Next and greatest of all there is the effect of this river on the landlocked sea south of Jerusalem known all over the world as the Dead Sea. The clue is in the name. The Dead Sea is 1,400 feet below sea level, earth’s lowest elevation on land. It is almost 1,000 feet deep, 30 miles long and nine miles wide. The Jordan flows into it. Nothing flows out of it.

The Dead Sea has its name for a reason. It is completely dead. Nothing lives in that vast expanse of water. There are no fish. There are no aquatic plants. There are miniscule quantities of bacteria and fungi. But the world over, the Dead Sea is the only place where David Attenborough cannot make a documentary. It is the one place on the entire surface of the planet where there are no plants or animals and no life.

What happens when this tiny trickle of water, this teardrop from the place of prayer and sacrifice, has grown into a stream and then a river and enters the sea, the sea of stagnant waters. The waters will come fresh. Such is the power of this living water.

“It will become fresh and everything will live where the river goes. People will stand fishing beside the sea from Engedi to Eneglaim; it will be a place for the spreading of nets; its fish will be of a great many kinds, like the fish of the Great Sea”.

Everything will live where the river goes.

This is the turning point. This is where the great movement from death to life begins in the great sweep of the story of salvation. It begins with a prophet who has lived 25 years with the failure of his nation in which he shares. Yet his vision of God and the grace of God overcomes even the desert and the Dead Sea and the destruction of his nation. He is able to imagine a river of life which will overcome even death itself and change everything.

Three times John’s Gospel points us back to Ezekiel 47. With the woman at the well we read of this living water: “The water I will give will become in them a spring of water – or literally a well of water – gushing up to eternal life” (John 4.14). In John 7, Jesus stands up on the last and greatest day of the feast and calls out:

“Let anyone who is thirsty come to me and let the one who believes in me drink. As the scripture has said, “Out of the believer’s heart shall flow rivers of living water”.

Now he said this about the Spirit (John 7.38).

And in the story of the passion, as they pierce his side, blood and water flow out (20.34). The stream of living water flows from the place of prayer and sacrifice. Everything will live where the river goes.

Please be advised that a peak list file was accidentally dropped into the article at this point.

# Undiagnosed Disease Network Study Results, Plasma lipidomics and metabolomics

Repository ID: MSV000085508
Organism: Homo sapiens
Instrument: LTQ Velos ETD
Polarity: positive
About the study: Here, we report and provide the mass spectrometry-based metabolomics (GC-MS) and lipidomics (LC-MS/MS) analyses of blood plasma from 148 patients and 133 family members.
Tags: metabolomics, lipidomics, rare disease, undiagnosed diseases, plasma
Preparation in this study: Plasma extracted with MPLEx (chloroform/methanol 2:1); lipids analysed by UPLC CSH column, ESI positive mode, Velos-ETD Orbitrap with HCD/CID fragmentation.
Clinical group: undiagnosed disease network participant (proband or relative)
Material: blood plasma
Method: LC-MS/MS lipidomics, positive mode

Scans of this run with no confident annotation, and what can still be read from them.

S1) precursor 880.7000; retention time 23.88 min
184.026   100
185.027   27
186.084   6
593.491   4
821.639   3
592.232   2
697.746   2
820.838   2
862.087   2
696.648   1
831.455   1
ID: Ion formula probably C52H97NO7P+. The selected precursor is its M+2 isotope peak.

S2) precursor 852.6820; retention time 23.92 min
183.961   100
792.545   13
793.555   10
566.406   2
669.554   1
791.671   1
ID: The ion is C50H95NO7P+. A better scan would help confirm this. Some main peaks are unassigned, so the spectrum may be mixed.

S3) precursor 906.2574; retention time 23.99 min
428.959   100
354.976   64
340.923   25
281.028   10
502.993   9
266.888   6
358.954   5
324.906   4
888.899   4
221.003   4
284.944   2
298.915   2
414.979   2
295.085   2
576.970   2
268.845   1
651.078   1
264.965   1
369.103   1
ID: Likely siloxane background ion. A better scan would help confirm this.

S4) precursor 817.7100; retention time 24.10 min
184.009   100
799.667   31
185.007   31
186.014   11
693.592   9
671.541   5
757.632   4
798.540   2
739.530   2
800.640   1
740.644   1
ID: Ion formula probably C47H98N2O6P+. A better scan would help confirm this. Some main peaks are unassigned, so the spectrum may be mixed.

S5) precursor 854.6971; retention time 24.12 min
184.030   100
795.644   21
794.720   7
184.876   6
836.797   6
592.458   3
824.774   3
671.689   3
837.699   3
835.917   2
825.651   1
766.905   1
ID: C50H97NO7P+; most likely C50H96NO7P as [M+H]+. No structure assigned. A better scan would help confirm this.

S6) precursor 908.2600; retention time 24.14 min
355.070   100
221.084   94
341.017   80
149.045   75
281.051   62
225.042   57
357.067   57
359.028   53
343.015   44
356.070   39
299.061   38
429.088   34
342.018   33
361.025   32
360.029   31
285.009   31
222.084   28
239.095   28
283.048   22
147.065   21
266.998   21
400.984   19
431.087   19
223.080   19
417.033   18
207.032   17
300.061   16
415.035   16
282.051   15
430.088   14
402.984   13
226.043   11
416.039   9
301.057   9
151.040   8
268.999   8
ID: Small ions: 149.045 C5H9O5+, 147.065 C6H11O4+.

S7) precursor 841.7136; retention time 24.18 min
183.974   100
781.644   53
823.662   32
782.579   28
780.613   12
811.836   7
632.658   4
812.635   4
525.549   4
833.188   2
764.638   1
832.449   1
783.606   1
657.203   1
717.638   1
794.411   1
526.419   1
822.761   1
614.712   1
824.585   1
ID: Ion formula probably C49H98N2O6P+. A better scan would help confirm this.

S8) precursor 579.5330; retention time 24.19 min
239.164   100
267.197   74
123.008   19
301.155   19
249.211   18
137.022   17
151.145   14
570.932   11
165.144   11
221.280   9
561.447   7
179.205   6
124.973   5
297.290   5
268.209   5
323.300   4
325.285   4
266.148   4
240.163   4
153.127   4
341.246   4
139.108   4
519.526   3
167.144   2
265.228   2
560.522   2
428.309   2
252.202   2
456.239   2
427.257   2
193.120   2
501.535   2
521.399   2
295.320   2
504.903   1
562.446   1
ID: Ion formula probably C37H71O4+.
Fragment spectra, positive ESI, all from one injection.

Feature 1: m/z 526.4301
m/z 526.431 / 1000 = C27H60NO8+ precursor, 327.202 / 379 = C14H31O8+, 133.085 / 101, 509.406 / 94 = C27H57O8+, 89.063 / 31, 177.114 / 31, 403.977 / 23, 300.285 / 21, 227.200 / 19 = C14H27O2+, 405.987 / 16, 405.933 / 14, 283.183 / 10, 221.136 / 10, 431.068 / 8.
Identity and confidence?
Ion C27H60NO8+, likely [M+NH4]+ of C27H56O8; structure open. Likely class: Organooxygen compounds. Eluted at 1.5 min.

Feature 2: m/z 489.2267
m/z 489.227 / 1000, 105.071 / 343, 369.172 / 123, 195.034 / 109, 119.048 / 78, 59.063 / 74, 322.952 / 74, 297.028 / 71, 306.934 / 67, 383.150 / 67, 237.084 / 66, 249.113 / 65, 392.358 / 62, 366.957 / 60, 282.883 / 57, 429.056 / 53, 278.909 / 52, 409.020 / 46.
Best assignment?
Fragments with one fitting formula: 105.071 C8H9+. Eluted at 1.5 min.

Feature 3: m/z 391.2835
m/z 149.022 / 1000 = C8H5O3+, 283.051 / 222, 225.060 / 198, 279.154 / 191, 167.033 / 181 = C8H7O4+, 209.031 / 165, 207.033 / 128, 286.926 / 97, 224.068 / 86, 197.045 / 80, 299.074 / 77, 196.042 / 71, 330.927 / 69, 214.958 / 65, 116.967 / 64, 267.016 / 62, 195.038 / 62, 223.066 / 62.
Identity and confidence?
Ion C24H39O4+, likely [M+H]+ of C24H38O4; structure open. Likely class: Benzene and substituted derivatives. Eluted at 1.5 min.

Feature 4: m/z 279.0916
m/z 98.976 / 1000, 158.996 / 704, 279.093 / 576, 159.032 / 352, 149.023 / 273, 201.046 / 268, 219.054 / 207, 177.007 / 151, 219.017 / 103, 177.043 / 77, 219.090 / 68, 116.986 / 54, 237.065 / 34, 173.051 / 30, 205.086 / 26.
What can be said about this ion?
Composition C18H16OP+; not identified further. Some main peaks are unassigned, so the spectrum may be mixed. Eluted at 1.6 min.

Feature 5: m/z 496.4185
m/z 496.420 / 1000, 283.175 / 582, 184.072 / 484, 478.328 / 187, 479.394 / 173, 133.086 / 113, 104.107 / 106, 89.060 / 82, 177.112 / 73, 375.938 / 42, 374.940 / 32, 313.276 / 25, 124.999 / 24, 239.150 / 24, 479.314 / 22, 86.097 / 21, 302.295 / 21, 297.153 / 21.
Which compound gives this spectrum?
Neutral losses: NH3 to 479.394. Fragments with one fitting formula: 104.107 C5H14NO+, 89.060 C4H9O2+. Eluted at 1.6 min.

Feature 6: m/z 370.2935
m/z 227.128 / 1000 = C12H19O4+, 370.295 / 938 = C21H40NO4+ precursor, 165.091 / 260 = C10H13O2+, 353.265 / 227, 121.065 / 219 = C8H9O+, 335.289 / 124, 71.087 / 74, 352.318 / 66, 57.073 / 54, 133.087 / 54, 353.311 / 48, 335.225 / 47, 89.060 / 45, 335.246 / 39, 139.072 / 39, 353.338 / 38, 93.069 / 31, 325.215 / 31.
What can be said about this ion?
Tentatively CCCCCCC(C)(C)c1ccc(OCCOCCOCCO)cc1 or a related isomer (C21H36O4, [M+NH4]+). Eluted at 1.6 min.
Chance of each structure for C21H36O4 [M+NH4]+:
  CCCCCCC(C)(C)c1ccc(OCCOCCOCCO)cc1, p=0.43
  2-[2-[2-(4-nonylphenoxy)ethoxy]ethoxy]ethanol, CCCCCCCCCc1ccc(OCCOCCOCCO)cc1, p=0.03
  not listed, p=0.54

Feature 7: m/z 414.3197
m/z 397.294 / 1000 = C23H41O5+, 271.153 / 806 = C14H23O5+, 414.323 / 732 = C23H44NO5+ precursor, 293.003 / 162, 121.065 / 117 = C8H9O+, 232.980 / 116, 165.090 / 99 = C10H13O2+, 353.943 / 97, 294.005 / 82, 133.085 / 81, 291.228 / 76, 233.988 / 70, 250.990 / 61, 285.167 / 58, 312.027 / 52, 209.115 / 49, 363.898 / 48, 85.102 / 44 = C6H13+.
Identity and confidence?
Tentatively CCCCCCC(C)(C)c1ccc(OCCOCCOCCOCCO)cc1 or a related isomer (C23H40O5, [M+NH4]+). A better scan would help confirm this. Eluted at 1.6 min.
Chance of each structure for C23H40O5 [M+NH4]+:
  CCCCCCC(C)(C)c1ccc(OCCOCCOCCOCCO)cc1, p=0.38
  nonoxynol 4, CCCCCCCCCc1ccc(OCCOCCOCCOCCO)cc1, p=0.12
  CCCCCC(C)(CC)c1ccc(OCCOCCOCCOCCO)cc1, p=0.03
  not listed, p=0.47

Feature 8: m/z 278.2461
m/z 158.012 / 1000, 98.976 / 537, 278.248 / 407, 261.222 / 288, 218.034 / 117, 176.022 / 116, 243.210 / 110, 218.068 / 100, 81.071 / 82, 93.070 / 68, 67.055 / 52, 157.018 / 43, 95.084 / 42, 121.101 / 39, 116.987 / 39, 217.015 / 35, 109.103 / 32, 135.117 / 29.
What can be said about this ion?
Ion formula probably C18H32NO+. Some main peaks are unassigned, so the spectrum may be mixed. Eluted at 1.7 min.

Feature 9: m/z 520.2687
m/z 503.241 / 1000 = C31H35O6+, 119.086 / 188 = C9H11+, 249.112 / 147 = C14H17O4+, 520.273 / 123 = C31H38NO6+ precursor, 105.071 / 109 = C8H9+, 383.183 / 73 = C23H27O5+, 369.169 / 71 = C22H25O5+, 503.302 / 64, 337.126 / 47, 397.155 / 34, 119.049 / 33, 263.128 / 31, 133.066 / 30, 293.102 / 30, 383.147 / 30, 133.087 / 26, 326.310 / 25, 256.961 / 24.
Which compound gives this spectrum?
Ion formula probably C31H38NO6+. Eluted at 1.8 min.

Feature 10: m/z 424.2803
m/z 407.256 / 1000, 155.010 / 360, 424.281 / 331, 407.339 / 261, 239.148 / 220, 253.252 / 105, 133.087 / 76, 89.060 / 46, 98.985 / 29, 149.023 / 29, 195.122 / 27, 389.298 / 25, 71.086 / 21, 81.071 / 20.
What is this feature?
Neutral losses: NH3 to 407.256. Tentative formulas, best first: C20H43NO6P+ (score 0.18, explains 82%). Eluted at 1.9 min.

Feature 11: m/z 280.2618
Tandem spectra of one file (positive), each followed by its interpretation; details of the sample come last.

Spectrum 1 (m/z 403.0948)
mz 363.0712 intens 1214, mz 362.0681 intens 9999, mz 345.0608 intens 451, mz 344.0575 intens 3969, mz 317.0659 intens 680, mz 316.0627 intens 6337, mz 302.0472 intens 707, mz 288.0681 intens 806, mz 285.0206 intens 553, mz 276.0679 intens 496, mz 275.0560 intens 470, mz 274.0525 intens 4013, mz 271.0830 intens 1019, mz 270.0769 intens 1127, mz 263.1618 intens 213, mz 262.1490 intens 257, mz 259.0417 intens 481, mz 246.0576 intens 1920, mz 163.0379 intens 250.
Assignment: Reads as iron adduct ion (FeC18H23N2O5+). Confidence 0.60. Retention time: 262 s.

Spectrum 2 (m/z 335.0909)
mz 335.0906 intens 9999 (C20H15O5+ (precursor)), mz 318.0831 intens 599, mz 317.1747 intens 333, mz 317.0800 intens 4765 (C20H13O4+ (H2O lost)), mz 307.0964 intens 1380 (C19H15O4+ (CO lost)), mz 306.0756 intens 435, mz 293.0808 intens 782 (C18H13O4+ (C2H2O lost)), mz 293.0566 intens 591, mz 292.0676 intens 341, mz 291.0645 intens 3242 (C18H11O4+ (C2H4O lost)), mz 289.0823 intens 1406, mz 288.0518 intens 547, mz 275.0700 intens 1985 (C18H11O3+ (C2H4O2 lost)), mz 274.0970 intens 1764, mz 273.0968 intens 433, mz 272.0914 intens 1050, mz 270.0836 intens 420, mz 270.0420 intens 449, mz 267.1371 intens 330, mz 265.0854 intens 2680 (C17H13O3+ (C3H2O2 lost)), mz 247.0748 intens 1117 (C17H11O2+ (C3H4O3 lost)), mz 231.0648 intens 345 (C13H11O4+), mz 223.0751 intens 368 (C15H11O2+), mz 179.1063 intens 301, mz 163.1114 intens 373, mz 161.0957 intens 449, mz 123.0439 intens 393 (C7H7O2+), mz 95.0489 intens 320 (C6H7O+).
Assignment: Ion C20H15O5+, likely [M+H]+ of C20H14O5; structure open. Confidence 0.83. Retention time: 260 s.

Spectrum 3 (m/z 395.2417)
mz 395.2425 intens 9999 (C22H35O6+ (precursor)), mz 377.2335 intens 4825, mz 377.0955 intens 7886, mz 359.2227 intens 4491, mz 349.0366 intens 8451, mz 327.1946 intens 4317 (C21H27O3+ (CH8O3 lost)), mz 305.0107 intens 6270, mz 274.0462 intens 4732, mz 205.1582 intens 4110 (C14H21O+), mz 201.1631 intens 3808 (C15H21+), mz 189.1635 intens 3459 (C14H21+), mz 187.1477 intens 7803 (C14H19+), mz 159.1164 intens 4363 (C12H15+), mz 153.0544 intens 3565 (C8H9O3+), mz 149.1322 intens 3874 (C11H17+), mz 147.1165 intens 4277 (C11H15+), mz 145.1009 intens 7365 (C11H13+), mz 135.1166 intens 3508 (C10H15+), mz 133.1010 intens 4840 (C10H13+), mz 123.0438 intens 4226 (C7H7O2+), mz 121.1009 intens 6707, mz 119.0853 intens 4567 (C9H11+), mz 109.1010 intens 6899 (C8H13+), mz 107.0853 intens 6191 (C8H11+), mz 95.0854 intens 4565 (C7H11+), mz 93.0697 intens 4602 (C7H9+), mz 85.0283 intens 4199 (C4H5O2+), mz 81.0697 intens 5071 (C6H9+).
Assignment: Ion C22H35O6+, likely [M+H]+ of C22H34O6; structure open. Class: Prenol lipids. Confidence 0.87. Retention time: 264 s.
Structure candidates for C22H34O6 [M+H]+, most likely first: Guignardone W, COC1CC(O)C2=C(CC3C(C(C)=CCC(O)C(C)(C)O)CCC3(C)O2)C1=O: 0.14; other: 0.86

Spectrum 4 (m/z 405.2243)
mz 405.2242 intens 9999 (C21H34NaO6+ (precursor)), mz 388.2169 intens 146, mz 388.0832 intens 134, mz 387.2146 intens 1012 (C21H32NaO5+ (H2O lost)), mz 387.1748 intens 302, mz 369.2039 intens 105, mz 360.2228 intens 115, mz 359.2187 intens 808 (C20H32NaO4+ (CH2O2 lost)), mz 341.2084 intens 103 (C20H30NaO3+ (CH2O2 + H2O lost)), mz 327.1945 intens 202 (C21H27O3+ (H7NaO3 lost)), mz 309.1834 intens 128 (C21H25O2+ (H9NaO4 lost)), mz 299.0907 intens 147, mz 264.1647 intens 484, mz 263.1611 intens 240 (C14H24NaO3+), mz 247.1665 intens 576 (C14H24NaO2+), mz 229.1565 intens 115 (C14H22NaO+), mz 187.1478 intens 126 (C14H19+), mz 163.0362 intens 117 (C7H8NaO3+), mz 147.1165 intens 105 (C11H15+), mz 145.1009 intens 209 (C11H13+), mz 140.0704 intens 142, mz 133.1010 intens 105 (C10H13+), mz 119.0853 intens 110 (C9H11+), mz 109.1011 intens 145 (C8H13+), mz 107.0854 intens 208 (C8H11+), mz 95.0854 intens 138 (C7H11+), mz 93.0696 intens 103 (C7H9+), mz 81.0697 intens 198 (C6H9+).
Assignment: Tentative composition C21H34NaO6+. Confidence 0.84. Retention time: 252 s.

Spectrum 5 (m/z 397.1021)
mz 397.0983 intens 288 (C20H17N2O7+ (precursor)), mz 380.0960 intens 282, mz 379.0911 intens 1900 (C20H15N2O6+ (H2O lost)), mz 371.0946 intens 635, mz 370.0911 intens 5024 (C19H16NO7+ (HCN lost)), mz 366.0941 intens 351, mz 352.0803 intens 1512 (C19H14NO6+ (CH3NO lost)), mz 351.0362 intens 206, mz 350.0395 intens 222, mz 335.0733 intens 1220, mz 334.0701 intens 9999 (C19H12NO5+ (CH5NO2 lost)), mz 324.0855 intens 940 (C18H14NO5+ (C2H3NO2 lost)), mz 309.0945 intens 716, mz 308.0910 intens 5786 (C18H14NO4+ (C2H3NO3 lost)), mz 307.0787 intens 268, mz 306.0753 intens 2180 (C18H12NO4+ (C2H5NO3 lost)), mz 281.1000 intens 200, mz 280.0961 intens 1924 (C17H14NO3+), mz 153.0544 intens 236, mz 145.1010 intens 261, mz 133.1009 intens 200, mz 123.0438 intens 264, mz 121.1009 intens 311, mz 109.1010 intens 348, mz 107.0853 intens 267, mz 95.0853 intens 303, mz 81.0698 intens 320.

This may not be the lowest point ever in the life of the Church of England or the Church of Jesus Christ. Each generation has its own challenges in the world and in the life of the Church. But it is a moment where significant renewal is needed.

There is no doubt in my mind though that as humanity and as the Church we do face significant challenges.

As we seek to develop fresh vision, we need God’s renewing grace and power.

It will not do simply to prescribe easy remedies and solutions and tell each other what to do as if we knew. It will not do simply to dwell in our decline and somehow expect new life to come. It will not do to place still more burdens on the shoulders of clergy or congregations and expect more with less.

The only place to begin is by coming again to the living waters. We need to dig the wells, to unblock the springs of new life. To come again to the place of prayer and sacrifice and stay long enough to notice what God is doing, the beginning of the river’s source, new life. We need to come again to the living waters of our baptism, of repentance and faith, to die and rise again, to put on Christ.

As we seek fresh vision as diocese we are exploring what it means to be a more Christ-like Church: more contemplative, more courageous and more compassionate. Those themes will run through our four days together.

We have been exploring this call so far through two biblical passages: the Beatitudes in Matthew 5 and the Raising of Lazarus in John 11 and 12. Thousands of people have engaged in many different ways with these themes. We will continue to explore them this week through a third text, the Letter to the Colossians and through all that our speakers and workshop leaders bring.

We are pondering carefully locally and as a diocese what this will mean for our strategy going forward. There are many good ideas emerging and being tested. We will not be able even to name them or to do them all at once.

In this next year, it seems to me important to find ways to encourage local churches to find ways of translating this fresh vision of Christ into local mission action plans.

It seems important to help local churches and chaplaincies and schools to go further in our care for the environment. It seems important to find ways for local churches to plant new churches and congregations and to develop resources to enable that, especially in new housing areas. It seems important to pray and work towards the renewal of catechesis; to build better links between parishes and schools and to take new steps in enabling the discipleship of all.

But most of all, we are called to go deeper into Christ, to find the springs of new life. To come to the waters, especially the waters of our baptism, and find there these points of renewal for a Christ like Church. So come.

 

+Steven
Living Waters Clergy Conference
Swanwick, 30 April 2018